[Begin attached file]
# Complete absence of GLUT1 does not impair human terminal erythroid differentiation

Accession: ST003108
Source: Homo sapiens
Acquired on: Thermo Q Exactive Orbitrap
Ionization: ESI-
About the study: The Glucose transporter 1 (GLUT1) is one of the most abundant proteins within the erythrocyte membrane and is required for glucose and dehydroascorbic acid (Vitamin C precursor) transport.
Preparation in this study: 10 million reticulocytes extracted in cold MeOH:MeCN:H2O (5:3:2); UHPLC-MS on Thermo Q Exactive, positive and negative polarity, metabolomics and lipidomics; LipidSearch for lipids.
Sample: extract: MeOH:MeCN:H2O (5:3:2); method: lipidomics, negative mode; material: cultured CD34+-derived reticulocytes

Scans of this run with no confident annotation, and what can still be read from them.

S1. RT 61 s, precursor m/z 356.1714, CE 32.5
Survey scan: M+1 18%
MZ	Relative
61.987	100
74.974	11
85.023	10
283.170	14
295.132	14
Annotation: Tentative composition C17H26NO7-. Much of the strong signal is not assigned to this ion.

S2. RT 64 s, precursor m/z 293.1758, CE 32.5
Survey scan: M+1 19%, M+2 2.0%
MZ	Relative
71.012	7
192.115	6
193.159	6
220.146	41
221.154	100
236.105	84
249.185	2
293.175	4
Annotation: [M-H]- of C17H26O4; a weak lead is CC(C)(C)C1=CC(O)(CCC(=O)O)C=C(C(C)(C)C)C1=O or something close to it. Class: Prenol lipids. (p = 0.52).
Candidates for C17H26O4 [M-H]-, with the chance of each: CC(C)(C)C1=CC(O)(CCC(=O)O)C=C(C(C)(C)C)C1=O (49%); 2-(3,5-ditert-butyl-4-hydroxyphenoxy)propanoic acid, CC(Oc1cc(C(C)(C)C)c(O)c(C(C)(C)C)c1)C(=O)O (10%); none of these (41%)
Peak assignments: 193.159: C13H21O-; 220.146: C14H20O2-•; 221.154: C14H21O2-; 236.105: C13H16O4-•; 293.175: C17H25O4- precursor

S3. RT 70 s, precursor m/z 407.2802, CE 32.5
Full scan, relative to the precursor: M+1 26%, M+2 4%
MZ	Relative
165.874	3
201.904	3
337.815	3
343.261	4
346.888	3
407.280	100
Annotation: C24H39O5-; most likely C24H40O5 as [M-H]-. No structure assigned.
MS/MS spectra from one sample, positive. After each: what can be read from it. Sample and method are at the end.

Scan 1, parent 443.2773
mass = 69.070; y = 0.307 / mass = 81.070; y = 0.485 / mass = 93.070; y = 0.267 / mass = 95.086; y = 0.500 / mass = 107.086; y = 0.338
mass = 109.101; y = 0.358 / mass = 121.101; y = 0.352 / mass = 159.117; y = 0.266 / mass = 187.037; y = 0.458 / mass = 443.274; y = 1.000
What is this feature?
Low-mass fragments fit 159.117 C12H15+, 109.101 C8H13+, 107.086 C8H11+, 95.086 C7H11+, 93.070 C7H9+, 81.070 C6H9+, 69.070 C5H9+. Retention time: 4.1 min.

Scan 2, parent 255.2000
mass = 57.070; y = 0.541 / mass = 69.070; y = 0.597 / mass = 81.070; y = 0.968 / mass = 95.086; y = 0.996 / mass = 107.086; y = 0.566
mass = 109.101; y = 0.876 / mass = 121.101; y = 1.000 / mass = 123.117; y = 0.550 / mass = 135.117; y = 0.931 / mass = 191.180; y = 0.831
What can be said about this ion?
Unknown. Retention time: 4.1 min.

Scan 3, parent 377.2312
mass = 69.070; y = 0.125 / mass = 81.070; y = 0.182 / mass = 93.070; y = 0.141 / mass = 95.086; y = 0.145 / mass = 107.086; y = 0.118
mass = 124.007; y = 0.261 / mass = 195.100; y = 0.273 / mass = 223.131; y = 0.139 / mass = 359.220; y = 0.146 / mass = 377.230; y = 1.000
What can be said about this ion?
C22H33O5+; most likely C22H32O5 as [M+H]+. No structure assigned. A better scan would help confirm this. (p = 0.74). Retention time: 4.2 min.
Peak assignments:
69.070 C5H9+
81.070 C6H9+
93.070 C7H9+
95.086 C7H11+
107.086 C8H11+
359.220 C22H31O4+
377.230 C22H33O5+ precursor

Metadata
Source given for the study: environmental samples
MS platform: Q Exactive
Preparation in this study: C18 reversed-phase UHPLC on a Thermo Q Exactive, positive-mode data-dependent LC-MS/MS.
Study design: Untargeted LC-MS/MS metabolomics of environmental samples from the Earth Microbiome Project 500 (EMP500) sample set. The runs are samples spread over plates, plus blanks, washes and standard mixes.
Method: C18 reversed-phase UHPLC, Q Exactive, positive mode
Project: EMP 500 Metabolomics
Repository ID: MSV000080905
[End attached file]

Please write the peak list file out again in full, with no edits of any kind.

# Complete absence of GLUT1 does not impair human terminal erythroid differentiation

Accession: ST003108
Source: Homo sapiens
Acquired on: Thermo Q Exactive Orbitrap
Ionization: ESI-
About the study: The Glucose transporter 1 (GLUT1) is one of the most abundant proteins within the erythrocyte membrane and is required for glucose and dehydroascorbic acid (Vitamin C precursor) transport.
Preparation in this study: 10 million reticulocytes extracted in cold MeOH:MeCN:H2O (5:3:2); UHPLC-MS on Thermo Q Exactive, positive and negative polarity, metabolomics and lipidomics; LipidSearch for lipids.
Sample: extract: MeOH:MeCN:H2O (5:3:2); method: lipidomics, negative mode; material: cultured CD34+-derived reticulocytes

Scans of this run with no confident annotation, and what can still be read from them.

S1. RT 61 s, precursor m/z 356.1714, CE 32.5
Survey scan: M+1 18%
MZ	Relative
61.987	100
74.974	11
85.023	10
283.170	14
295.132	14
Annotation: Tentative composition C17H26NO7-. Much of the strong signal is not assigned to this ion.

S2. RT 64 s, precursor m/z 293.1758, CE 32.5
Survey scan: M+1 19%, M+2 2.0%
MZ	Relative
71.012	7
192.115	6
193.159	6
220.146	41
221.154	100
236.105	84
249.185	2
293.175	4
Annotation: [M-H]- of C17H26O4; a weak lead is CC(C)(C)C1=CC(O)(CCC(=O)O)C=C(C(C)(C)C)C1=O or something close to it. Class: Prenol lipids. (p = 0.52).
Candidates for C17H26O4 [M-H]-, with the chance of each: CC(C)(C)C1=CC(O)(CCC(=O)O)C=C(C(C)(C)C)C1=O (49%); 2-(3,5-ditert-butyl-4-hydroxyphenoxy)propanoic acid, CC(Oc1cc(C(C)(C)C)c(O)c(C(C)(C)C)c1)C(=O)O (10%); none of these (41%)
Peak assignments: 193.159: C13H21O-; 220.146: C14H20O2-•; 221.154: C14H21O2-; 236.105: C13H16O4-•; 293.175: C17H25O4- precursor

S3. RT 70 s, precursor m/z 407.2802, CE 32.5
Full scan, relative to the precursor: M+1 26%, M+2 4%
MZ	Relative
165.874	3
201.904	3
337.815	3
343.261	4
346.888	3
407.280	100
Annotation: C24H39O5-; most likely C24H40O5 as [M-H]-. No structure assigned.
MS/MS spectra from one sample, positive. After each: what can be read from it. Sample and method are at the end.

Scan 1, parent 443.2773
mass = 69.070; y = 0.307 / mass = 81.070; y = 0.485 / mass = 93.070; y = 0.267 / mass = 95.086; y = 0.500 / mass = 107.086; y = 0.338
mass = 109.101; y = 0.358 / mass = 121.101; y = 0.352 / mass = 159.117; y = 0.266 / mass = 187.037; y = 0.458 / mass = 443.274; y = 1.000
What is this feature?
Low-mass fragments fit 159.117 C12H15+, 109.101 C8H13+, 107.086 C8H11+, 95.086 C7H11+, 93.070 C7H9+, 81.070 C6H9+, 69.070 C5H9+. Retention time: 4.1 min.

Scan 2, parent 255.2000
mass = 57.070; y = 0.541 / mass = 69.070; y = 0.597 / mass = 81.070; y = 0.968 / mass = 95.086; y = 0.996 / mass = 107.086; y = 0.566
mass = 109.101; y = 0.876 / mass = 121.101; y = 1.000 / mass = 123.117; y = 0.550 / mass = 135.117; y = 0.931 / mass = 191.180; y = 0.831
What can be said about this ion?
Unknown. Retention time: 4.1 min.

Scan 3, parent 377.2312
mass = 69.070; y = 0.125 / mass = 81.070; y = 0.182 / mass = 93.070; y = 0.141 / mass = 95.086; y = 0.145 / mass = 107.086; y = 0.118
mass = 124.007; y = 0.261 / mass = 195.100; y = 0.273 / mass = 223.131; y = 0.139 / mass = 359.220; y = 0.146 / mass = 377.230; y = 1.000
What can be said about this ion?
C22H33O5+; most likely C22H32O5 as [M+H]+. No structure assigned. A better scan would help confirm this. (p = 0.74). Retention time: 4.2 min.
Peak assignments:
69.070 C5H9+
81.070 C6H9+
93.070 C7H9+
95.086 C7H11+
107.086 C8H11+
359.220 C22H31O4+
377.230 C22H33O5+ precursor

Metadata
Source given for the study: environmental samples
MS platform: Q Exactive
Preparation in this study: C18 reversed-phase UHPLC on a Thermo Q Exactive, positive-mode data-dependent LC-MS/MS.
Study design: Untargeted LC-MS/MS metabolomics of environmental samples from the Earth Microbiome Project 500 (EMP500) sample set. The runs are samples spread over plates, plus blanks, washes and standard mixes.
Method: C18 reversed-phase UHPLC, Q Exactive, positive mode
Project: EMP 500 Metabolomics
Repository ID: MSV000080905